Japan LDP and partner on track for big election win-surveys
TOKYO, Dec 11 (Reuters) - Hawkish former Prime Minister Shinzo Abe's opposition Liberal Democratic Party (LDP) and its smaller coalition partner are on track for a resounding victory in Sunday's election, winning more than 300 seats in the 480-member lower house, media surveys showed on Tuesday.
The Sankei and Mainichi newspapers also said Prime Minister Yoshihiko Noda's Democratic Party of Japan, which surged to power in 2009 for the first time, may get fewer than 80 seats.
The Sankei said an LDP-New Komeito party coalition could even win the two-thirds majority needed to over-ride parliament's upper house, where no party has a majority and which can block legislation.
Abe has vowed to press the Bank of Japan for radical monetary easing and spend more on public works to beat persistent deflation and a strong yen.
The Bank of Japan will likely ease monetary policy next week, sources say, as looming risks such as the potential fallout from the U.S. fiscal cliff and weak Chinese growth cloud the outlook for an economy already seen as in recession.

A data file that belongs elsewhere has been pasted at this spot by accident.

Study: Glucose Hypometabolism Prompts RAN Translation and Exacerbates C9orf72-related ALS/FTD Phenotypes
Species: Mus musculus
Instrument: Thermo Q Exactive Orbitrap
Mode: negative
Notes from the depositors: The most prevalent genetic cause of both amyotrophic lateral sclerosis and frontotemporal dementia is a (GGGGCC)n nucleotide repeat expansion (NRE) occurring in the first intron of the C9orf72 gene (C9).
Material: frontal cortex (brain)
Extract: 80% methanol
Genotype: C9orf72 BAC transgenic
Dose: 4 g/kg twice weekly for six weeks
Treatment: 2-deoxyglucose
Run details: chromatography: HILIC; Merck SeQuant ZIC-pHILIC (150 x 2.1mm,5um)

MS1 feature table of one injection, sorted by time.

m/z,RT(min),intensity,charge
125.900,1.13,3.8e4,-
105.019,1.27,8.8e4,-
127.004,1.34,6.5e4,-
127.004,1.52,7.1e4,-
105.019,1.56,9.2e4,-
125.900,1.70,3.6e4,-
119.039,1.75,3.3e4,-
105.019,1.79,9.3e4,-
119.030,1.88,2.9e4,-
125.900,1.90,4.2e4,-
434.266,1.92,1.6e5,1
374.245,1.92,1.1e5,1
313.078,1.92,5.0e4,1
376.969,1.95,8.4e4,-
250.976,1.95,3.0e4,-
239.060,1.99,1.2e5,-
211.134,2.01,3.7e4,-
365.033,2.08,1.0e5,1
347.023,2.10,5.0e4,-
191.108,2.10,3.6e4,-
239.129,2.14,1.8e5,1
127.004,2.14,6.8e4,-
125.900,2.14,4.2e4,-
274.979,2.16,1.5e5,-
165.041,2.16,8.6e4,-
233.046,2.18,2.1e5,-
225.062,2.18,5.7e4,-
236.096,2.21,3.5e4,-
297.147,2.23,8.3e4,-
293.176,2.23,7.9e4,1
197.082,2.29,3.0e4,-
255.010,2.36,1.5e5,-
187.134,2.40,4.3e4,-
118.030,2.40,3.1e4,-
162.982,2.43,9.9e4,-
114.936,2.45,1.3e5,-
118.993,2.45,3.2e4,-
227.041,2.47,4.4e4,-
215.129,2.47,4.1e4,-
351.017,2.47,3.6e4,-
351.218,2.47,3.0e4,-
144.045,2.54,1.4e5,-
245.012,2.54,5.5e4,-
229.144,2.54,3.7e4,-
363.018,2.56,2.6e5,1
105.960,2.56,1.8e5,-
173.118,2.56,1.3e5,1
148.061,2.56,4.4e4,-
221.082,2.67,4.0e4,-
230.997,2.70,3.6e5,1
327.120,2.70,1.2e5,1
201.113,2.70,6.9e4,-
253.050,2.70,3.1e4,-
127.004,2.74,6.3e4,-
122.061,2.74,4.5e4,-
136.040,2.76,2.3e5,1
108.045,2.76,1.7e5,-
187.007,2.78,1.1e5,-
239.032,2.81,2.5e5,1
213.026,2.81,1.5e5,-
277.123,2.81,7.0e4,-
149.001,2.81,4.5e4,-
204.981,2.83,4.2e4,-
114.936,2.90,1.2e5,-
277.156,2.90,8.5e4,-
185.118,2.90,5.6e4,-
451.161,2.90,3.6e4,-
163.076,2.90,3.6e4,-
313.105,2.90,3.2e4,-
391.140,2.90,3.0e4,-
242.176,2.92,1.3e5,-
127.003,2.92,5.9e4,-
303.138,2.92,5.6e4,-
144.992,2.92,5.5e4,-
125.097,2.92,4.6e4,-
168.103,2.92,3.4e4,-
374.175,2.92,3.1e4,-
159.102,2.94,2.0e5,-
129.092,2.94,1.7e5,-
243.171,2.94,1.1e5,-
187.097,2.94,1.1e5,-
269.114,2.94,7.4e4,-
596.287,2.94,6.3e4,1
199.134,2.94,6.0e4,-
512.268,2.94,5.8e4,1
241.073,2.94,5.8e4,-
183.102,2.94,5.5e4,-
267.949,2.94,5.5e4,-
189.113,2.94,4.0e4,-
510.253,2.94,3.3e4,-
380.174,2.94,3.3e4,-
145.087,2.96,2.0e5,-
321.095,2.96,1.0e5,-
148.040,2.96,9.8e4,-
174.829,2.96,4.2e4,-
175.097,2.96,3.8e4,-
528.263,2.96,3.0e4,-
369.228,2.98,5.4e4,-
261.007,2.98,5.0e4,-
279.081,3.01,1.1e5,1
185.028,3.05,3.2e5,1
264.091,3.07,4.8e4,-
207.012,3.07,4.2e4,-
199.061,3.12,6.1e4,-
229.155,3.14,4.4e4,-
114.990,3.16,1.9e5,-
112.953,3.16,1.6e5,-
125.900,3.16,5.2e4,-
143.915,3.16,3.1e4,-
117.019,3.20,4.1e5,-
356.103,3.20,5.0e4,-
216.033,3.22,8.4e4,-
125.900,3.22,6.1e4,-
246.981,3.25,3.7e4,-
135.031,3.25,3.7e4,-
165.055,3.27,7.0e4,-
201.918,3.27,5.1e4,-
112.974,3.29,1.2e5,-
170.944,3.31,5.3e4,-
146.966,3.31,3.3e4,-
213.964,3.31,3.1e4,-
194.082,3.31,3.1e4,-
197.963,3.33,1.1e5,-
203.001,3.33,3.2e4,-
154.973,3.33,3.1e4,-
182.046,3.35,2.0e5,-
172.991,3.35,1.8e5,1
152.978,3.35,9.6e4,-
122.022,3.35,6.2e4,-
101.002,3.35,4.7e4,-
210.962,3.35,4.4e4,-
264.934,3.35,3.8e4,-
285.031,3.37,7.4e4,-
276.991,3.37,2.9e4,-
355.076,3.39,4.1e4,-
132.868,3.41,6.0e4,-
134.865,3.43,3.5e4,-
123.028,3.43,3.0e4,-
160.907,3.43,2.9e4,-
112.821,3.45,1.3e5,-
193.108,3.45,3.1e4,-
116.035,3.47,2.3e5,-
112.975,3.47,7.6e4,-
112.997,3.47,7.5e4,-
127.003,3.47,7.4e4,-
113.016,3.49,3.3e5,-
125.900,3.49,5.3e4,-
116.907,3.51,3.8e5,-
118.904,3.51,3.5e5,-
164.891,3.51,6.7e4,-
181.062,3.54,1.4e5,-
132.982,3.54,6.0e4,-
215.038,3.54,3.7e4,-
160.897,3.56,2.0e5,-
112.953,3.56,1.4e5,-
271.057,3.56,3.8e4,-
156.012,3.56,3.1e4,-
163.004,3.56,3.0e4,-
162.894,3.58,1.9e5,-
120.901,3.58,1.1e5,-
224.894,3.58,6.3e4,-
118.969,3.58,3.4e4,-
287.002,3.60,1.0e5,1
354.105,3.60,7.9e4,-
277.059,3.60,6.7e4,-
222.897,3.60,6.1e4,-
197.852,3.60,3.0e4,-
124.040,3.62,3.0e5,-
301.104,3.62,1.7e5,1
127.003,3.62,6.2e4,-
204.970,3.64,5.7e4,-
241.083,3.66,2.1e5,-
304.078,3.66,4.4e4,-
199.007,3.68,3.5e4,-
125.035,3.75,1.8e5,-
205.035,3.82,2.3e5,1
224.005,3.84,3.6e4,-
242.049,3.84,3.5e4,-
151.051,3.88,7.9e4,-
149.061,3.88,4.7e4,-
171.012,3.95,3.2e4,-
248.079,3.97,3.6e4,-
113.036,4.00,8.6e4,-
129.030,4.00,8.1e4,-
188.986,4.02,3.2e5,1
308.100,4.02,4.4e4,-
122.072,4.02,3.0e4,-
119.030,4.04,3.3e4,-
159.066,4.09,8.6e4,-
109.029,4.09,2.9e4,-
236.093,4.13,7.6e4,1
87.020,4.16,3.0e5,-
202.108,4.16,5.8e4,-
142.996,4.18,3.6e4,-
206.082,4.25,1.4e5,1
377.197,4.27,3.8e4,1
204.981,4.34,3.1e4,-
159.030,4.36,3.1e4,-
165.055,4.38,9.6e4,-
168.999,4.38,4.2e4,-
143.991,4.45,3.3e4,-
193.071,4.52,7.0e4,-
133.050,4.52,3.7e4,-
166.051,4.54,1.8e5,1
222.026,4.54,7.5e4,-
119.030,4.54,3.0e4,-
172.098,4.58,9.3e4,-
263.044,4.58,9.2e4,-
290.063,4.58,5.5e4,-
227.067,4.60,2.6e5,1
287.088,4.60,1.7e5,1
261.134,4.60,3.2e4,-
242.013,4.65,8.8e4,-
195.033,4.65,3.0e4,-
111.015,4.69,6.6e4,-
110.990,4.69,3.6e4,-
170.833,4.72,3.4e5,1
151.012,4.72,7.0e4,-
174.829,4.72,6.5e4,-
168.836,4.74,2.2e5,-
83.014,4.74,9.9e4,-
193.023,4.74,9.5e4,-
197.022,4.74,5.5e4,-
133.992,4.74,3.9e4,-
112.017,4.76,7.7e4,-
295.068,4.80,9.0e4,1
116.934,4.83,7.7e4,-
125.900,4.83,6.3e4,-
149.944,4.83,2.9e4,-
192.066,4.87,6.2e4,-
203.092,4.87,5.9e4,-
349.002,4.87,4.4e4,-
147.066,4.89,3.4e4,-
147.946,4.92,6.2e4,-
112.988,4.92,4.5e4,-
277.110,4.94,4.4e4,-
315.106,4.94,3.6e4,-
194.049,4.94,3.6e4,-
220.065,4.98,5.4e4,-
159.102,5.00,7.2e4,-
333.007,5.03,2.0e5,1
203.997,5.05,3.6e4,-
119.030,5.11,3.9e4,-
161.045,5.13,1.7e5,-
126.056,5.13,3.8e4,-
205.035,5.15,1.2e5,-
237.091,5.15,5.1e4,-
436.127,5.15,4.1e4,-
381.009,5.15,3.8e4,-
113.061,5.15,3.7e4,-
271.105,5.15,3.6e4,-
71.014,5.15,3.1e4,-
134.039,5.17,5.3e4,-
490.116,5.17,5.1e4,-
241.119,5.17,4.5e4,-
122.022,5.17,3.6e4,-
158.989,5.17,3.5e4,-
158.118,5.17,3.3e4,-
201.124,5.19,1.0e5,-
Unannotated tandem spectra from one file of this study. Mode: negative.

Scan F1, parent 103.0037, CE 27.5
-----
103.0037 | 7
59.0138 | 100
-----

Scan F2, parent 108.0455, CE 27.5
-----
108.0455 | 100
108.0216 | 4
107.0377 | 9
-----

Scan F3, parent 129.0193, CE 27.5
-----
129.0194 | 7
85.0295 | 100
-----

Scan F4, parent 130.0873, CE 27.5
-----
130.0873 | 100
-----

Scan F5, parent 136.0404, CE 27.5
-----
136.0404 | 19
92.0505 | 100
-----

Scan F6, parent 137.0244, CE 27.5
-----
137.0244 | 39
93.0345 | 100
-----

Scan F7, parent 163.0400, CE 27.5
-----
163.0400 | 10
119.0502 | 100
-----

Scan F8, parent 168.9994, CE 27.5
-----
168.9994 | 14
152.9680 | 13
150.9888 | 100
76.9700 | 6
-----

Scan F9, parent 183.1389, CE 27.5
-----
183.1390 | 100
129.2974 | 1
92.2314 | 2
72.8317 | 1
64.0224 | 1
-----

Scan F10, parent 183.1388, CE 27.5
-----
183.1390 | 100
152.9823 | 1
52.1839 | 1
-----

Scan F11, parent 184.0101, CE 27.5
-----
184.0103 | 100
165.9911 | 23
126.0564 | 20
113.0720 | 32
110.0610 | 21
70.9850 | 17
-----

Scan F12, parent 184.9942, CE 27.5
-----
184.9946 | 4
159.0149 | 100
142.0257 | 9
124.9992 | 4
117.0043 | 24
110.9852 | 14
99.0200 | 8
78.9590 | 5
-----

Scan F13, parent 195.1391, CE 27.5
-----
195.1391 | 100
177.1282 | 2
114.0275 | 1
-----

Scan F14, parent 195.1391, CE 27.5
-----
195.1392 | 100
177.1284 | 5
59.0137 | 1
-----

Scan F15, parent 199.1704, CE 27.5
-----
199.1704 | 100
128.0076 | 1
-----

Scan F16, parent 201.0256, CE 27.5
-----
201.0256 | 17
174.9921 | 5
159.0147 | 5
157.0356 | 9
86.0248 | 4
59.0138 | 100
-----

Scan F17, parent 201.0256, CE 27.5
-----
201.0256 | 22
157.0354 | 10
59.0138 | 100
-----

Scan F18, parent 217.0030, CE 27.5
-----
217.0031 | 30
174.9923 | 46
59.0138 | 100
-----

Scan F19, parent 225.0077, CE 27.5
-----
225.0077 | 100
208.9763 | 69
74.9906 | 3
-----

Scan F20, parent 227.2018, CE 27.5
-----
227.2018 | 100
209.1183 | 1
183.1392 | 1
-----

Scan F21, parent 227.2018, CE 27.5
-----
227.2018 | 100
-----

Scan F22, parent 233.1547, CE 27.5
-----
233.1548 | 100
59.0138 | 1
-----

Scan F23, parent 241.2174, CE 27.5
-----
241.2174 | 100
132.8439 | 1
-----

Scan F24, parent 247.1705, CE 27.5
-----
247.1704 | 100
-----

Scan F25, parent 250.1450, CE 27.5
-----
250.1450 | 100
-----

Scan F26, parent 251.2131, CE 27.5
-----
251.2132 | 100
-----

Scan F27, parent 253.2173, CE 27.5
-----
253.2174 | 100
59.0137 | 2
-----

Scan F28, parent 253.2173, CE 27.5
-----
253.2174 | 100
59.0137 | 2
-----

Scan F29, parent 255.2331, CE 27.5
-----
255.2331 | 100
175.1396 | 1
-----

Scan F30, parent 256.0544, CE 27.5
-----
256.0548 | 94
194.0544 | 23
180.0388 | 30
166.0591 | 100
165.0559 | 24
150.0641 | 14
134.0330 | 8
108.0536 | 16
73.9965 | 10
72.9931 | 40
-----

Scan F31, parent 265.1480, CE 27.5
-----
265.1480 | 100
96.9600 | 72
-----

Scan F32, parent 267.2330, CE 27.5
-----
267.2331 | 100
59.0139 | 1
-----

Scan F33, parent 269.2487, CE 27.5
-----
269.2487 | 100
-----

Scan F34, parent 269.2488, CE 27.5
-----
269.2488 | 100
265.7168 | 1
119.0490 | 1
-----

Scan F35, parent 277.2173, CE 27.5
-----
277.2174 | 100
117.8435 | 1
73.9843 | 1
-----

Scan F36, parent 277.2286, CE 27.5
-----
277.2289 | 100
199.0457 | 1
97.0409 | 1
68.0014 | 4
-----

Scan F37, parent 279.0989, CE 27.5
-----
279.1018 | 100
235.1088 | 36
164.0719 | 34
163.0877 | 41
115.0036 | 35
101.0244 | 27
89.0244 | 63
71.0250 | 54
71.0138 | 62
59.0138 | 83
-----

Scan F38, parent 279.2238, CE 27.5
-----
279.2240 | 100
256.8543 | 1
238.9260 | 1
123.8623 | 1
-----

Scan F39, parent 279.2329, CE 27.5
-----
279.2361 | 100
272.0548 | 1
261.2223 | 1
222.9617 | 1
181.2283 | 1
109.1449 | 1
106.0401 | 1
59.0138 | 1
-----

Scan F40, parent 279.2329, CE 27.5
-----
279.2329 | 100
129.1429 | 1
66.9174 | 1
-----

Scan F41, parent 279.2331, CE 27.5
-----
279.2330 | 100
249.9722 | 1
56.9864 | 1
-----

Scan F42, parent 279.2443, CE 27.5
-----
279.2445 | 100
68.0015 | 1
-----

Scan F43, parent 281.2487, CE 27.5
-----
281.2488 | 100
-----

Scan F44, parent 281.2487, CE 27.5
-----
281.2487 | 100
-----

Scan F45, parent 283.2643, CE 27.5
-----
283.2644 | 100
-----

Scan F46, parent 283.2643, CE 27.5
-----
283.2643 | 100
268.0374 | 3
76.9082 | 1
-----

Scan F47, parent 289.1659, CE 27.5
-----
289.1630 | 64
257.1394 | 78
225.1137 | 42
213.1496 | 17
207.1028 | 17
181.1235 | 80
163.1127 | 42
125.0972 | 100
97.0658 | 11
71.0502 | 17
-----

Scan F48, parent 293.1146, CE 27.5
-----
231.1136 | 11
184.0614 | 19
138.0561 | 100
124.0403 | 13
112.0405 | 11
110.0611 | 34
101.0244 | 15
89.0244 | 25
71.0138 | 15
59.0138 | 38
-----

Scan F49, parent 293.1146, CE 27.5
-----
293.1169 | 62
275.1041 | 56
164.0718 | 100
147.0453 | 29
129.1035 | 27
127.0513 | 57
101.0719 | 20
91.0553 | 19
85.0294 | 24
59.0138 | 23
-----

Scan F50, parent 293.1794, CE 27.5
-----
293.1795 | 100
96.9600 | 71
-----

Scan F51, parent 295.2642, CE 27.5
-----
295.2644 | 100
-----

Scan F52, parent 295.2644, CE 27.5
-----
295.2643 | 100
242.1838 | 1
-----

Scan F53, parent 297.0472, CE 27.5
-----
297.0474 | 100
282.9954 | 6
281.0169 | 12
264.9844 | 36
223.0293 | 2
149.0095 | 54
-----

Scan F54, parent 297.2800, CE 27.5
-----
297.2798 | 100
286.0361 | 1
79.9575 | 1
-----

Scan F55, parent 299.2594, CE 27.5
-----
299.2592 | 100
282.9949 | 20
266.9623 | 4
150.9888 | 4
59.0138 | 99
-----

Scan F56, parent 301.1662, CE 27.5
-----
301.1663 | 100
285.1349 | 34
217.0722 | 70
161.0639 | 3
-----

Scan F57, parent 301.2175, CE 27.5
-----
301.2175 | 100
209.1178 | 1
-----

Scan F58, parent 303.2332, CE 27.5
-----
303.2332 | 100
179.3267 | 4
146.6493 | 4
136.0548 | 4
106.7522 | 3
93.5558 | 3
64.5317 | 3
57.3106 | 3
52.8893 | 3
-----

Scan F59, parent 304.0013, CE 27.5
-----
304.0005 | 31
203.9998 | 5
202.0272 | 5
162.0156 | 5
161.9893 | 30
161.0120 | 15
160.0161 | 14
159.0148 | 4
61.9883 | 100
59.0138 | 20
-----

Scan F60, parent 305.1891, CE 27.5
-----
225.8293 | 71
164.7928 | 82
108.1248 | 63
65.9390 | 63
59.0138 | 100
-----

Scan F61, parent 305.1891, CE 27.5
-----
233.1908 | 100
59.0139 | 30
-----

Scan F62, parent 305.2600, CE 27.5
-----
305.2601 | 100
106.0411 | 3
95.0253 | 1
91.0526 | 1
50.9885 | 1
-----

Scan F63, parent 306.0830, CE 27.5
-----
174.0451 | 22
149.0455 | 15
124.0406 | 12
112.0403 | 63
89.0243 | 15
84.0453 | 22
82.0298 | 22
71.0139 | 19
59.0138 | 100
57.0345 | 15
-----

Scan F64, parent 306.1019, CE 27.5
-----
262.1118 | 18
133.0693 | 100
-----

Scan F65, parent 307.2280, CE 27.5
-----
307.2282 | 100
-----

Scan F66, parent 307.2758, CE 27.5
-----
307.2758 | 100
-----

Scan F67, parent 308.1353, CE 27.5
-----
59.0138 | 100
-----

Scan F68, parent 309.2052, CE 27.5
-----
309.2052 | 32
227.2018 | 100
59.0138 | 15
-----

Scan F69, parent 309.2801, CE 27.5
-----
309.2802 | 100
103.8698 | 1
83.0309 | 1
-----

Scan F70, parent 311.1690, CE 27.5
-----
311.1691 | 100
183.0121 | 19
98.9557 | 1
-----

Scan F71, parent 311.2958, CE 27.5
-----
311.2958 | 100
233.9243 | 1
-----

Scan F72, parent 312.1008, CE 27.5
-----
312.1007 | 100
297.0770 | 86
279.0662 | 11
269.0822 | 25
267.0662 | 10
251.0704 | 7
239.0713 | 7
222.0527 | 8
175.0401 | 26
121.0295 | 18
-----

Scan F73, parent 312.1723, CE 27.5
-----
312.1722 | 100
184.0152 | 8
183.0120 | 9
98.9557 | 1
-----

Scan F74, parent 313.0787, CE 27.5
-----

The most likely option is for the central bank to expand its asset-buying and lending programme, currently at 91 trillion yen ($1.1 trillion), by another 5-10 trillion yen, at the meeting on Dec. 19-20, sources familiar with its thinking have said.
For now, many in the central bank want to hold off on any new initiatives unless the U.S. Federal Reserve, which holds its policy-setting meeting this week, surprises markets with a bigger-than-expected stimulus and triggers a sharp yen rise.
Abe also favours a tough stance against China in a territorial row and loosening the limits of Japan's 65-year-old pacifist constitution on the military.
A stronger Japan would act as a counterbalance to the military rise of China, something that is worrying smaller Asian nations as tensions grow over conflicting territorial claims in the region, the Philippines said on Monday.
Revising the pacifist constitution would require a two-thirds majority in both houses as well as a majority in a public referendum, but changes to how it is interpreted are easier to accomplish.
(Reporting by Kaori Kaneko; Editing by Linda Sieg and Michael Perry)